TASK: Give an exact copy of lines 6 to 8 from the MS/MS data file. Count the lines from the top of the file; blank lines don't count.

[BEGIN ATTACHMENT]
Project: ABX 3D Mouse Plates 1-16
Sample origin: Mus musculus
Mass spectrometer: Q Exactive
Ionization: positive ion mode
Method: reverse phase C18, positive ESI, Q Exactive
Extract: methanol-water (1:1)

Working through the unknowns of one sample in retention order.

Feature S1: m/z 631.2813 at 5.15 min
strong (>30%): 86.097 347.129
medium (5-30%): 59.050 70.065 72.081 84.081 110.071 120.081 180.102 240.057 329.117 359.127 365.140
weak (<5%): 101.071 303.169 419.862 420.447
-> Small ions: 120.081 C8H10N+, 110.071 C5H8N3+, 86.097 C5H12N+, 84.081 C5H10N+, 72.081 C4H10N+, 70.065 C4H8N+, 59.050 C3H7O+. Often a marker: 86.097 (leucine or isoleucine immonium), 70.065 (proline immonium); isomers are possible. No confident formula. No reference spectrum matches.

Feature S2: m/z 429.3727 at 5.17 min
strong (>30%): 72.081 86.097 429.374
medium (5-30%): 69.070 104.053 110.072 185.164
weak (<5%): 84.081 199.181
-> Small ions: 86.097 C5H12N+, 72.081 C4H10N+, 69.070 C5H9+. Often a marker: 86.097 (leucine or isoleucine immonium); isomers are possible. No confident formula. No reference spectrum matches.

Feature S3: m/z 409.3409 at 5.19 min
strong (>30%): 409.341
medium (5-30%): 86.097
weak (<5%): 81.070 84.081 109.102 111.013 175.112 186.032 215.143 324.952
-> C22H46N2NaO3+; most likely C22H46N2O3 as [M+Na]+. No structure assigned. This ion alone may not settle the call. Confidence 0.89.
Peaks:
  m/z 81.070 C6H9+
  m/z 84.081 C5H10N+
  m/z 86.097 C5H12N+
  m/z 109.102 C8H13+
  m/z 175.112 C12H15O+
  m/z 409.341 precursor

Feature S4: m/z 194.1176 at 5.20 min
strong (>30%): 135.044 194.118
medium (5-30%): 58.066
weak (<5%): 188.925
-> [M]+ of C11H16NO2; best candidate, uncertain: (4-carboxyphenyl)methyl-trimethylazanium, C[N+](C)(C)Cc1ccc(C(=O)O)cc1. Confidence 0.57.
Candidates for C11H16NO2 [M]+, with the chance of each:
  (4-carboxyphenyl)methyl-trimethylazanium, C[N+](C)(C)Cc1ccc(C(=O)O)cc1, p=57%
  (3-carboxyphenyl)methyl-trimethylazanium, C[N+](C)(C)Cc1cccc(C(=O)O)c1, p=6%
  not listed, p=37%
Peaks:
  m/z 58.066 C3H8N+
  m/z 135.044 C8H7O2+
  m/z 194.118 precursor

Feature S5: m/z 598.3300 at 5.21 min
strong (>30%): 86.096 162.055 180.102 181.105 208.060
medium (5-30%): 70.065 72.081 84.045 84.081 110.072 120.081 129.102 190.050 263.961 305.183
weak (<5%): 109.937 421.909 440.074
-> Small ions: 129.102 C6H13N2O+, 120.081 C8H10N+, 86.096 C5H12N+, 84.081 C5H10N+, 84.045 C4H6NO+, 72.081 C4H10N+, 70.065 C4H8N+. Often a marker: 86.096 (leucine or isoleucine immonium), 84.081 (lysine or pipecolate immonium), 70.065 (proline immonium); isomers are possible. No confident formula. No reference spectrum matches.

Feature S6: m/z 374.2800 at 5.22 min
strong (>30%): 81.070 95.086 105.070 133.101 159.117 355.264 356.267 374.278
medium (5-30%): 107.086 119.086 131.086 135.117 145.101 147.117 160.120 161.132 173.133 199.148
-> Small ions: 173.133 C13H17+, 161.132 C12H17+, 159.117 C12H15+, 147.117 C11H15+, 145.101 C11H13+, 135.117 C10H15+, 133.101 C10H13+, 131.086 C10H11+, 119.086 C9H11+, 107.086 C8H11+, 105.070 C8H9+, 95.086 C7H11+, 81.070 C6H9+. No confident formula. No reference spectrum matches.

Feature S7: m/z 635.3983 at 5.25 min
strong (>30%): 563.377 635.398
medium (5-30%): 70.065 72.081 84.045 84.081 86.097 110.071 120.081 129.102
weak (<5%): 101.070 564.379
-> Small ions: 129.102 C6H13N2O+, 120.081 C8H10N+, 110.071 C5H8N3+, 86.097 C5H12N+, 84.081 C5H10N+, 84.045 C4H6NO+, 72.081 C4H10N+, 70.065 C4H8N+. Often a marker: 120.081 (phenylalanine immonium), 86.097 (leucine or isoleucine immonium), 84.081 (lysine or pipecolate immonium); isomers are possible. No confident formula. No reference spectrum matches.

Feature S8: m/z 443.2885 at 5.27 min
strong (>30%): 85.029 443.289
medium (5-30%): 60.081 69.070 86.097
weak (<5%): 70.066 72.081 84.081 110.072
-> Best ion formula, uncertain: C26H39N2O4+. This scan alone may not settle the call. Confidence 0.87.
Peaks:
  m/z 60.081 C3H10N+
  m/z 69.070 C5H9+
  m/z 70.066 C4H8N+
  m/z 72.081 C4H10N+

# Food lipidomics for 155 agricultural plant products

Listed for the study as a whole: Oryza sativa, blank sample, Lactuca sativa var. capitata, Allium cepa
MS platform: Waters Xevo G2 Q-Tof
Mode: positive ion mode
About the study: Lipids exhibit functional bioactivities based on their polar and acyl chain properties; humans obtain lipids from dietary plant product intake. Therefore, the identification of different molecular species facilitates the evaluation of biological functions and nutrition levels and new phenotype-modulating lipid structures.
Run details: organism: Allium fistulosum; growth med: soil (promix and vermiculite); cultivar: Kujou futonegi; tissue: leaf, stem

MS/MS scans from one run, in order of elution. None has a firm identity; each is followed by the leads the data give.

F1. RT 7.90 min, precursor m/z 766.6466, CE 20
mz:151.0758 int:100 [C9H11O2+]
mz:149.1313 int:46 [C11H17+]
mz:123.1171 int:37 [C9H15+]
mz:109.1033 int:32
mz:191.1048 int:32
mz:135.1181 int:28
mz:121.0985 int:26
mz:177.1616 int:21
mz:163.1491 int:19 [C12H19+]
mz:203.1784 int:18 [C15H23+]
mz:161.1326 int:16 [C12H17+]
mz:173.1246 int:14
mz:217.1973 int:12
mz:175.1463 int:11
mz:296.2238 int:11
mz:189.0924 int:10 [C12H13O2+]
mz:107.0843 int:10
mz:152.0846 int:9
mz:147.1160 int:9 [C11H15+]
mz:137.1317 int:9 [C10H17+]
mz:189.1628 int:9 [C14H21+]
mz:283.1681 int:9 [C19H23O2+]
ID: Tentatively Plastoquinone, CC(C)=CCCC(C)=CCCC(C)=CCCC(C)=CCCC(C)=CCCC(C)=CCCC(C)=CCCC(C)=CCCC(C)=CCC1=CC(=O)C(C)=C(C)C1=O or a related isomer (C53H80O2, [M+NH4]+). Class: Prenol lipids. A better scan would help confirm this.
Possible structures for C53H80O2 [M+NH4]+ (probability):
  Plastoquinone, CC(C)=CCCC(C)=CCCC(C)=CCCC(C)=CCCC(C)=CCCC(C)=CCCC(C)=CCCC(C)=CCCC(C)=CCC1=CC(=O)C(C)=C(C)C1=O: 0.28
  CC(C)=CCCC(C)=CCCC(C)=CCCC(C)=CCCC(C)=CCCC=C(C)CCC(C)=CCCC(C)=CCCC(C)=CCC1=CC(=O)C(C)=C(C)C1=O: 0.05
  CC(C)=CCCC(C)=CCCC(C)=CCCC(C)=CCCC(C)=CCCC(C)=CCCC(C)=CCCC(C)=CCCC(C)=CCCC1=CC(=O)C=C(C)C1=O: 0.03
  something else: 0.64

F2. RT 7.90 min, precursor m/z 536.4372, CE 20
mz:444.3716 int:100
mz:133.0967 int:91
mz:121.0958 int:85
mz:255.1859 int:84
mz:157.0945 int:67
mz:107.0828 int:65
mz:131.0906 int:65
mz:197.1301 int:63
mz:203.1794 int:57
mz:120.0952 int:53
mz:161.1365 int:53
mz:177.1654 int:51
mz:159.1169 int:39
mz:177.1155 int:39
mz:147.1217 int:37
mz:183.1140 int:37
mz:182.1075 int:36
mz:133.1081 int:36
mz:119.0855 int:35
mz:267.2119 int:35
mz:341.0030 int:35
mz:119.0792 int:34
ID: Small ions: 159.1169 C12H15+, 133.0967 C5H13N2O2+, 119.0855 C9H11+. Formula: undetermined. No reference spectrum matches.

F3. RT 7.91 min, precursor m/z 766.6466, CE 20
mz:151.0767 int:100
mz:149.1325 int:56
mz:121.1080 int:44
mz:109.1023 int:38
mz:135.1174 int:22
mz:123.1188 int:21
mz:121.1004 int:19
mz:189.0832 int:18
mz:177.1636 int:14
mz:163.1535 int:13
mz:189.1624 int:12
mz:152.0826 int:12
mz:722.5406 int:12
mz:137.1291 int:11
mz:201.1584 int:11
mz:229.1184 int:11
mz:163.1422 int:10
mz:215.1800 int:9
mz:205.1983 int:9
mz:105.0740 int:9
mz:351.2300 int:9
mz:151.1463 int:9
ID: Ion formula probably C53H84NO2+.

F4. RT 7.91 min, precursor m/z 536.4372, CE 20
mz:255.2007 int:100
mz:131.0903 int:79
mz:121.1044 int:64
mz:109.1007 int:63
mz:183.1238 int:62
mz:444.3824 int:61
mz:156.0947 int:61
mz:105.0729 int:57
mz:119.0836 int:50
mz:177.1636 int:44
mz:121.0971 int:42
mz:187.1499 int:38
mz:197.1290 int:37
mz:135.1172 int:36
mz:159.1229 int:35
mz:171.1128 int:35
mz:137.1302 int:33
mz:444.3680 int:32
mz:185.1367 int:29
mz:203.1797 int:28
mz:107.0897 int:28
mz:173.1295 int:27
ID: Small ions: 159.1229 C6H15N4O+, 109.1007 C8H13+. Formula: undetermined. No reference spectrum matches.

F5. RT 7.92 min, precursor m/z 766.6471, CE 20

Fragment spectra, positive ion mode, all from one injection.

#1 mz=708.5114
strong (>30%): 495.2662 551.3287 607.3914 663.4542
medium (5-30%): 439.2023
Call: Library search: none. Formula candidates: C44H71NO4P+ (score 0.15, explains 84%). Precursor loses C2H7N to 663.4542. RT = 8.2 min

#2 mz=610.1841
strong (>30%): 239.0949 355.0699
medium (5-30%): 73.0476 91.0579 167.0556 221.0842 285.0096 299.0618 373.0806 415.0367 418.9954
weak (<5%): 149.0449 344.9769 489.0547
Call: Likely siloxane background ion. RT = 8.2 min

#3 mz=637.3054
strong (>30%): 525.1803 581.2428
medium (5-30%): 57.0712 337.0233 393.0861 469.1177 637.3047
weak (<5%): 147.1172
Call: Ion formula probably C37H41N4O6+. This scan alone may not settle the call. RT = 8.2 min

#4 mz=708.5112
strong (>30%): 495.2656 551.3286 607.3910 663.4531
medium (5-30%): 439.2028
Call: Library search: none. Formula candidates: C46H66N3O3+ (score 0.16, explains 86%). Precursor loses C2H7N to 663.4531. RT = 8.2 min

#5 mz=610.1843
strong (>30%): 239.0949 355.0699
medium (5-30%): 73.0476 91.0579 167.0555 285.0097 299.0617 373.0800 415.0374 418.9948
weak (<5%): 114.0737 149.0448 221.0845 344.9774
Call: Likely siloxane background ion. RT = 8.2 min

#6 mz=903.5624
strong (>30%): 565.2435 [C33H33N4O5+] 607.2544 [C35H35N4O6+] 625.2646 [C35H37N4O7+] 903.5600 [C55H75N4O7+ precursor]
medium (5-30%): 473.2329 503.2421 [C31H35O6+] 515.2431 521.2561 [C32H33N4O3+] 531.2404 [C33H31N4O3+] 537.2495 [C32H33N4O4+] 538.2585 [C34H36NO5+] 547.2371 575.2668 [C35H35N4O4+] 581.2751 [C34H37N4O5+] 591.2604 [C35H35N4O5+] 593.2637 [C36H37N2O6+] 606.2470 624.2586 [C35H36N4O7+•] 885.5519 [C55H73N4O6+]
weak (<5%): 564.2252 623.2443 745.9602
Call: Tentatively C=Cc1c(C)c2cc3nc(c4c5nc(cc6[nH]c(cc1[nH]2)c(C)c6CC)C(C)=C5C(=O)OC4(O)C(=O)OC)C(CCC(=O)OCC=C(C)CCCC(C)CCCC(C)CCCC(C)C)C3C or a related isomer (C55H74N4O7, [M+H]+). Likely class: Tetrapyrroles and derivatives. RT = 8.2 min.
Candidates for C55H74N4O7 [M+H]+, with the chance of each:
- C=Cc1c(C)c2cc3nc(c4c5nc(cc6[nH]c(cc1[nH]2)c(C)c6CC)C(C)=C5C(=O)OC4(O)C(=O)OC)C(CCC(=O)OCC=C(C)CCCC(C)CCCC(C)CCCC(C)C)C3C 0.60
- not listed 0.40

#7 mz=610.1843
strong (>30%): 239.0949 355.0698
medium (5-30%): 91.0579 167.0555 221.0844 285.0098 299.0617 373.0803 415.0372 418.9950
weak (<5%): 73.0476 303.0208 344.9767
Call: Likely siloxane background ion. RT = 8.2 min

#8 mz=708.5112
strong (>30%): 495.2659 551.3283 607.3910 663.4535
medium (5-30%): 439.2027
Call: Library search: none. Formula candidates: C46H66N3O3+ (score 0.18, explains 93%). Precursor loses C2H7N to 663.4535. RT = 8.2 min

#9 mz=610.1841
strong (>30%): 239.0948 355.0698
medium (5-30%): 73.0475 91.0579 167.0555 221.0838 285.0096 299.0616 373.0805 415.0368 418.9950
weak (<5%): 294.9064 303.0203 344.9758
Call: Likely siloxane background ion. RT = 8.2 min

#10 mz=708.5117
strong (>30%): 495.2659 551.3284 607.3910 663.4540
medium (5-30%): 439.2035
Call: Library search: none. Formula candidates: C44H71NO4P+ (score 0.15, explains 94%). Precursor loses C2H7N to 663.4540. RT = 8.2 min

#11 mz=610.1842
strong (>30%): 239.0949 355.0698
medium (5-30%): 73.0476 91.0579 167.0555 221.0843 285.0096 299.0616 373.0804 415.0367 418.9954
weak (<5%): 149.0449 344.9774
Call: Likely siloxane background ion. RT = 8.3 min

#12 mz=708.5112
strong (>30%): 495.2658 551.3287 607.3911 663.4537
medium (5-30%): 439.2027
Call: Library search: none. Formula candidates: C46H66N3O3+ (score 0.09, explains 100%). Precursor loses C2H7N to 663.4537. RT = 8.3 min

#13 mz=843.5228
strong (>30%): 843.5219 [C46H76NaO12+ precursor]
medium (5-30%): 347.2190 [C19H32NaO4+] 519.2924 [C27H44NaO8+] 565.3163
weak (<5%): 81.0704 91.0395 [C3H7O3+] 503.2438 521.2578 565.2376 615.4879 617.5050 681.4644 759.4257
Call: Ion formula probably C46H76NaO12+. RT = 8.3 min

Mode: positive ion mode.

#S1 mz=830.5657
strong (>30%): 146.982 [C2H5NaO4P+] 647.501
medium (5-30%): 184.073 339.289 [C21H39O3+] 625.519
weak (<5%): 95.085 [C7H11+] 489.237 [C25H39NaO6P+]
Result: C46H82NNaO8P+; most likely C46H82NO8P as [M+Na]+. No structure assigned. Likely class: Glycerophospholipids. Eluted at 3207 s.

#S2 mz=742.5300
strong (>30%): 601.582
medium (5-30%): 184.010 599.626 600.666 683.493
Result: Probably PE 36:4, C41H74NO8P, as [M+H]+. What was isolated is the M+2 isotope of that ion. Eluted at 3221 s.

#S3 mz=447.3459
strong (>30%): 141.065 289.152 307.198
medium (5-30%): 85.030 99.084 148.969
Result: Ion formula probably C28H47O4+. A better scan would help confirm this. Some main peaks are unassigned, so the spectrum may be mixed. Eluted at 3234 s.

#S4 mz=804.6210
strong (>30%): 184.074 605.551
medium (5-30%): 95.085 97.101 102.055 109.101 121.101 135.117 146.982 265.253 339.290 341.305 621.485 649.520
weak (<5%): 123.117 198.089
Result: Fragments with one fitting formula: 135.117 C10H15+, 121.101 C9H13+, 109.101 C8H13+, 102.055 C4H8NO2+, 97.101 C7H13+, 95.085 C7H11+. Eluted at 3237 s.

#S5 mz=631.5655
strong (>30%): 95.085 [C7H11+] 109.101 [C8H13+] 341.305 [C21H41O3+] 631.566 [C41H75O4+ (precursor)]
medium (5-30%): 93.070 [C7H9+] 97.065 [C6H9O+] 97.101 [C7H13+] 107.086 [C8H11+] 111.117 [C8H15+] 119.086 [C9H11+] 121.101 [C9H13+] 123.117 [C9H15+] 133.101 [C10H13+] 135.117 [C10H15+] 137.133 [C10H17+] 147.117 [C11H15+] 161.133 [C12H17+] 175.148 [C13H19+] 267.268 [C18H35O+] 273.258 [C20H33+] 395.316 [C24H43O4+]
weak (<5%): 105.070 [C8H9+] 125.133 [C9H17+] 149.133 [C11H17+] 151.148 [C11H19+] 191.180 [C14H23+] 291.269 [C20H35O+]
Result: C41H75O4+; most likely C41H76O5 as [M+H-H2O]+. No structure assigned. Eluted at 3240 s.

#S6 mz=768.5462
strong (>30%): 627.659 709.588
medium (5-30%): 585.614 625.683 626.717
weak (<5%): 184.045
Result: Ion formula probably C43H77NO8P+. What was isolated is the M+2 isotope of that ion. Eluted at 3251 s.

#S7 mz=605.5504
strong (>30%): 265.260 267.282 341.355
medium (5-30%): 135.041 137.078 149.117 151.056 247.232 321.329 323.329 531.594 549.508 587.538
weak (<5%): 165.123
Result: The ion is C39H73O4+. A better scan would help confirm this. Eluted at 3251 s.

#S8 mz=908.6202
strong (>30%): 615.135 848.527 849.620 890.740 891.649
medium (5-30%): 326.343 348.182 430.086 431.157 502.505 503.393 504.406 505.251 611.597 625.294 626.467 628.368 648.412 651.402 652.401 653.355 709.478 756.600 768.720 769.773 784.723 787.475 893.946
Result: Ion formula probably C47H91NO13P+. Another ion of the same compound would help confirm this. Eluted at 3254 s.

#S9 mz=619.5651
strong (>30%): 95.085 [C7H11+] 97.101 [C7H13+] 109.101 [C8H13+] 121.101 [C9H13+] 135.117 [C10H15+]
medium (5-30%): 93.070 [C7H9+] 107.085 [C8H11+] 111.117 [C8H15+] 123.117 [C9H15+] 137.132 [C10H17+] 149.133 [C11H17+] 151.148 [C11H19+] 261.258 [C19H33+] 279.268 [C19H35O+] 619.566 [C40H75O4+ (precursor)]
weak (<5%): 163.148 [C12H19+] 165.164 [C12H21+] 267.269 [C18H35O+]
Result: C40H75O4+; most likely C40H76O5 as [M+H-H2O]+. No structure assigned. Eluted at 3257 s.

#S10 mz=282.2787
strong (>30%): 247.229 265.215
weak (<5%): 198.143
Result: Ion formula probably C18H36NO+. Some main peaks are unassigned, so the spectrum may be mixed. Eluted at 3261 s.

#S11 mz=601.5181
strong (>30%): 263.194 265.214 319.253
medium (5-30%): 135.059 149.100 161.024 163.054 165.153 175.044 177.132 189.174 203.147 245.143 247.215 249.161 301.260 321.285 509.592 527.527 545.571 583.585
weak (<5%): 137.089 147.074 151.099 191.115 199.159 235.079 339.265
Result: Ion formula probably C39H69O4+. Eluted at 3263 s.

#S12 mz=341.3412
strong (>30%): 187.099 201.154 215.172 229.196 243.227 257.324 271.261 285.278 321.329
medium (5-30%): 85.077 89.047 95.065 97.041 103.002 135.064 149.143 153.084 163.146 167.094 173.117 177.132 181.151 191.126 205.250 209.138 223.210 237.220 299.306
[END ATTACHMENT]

Extract: methanol-water (1:1)

Working through the unknowns of one sample in retention order.

Feature S1: m/z 631.2813 at 5.15 min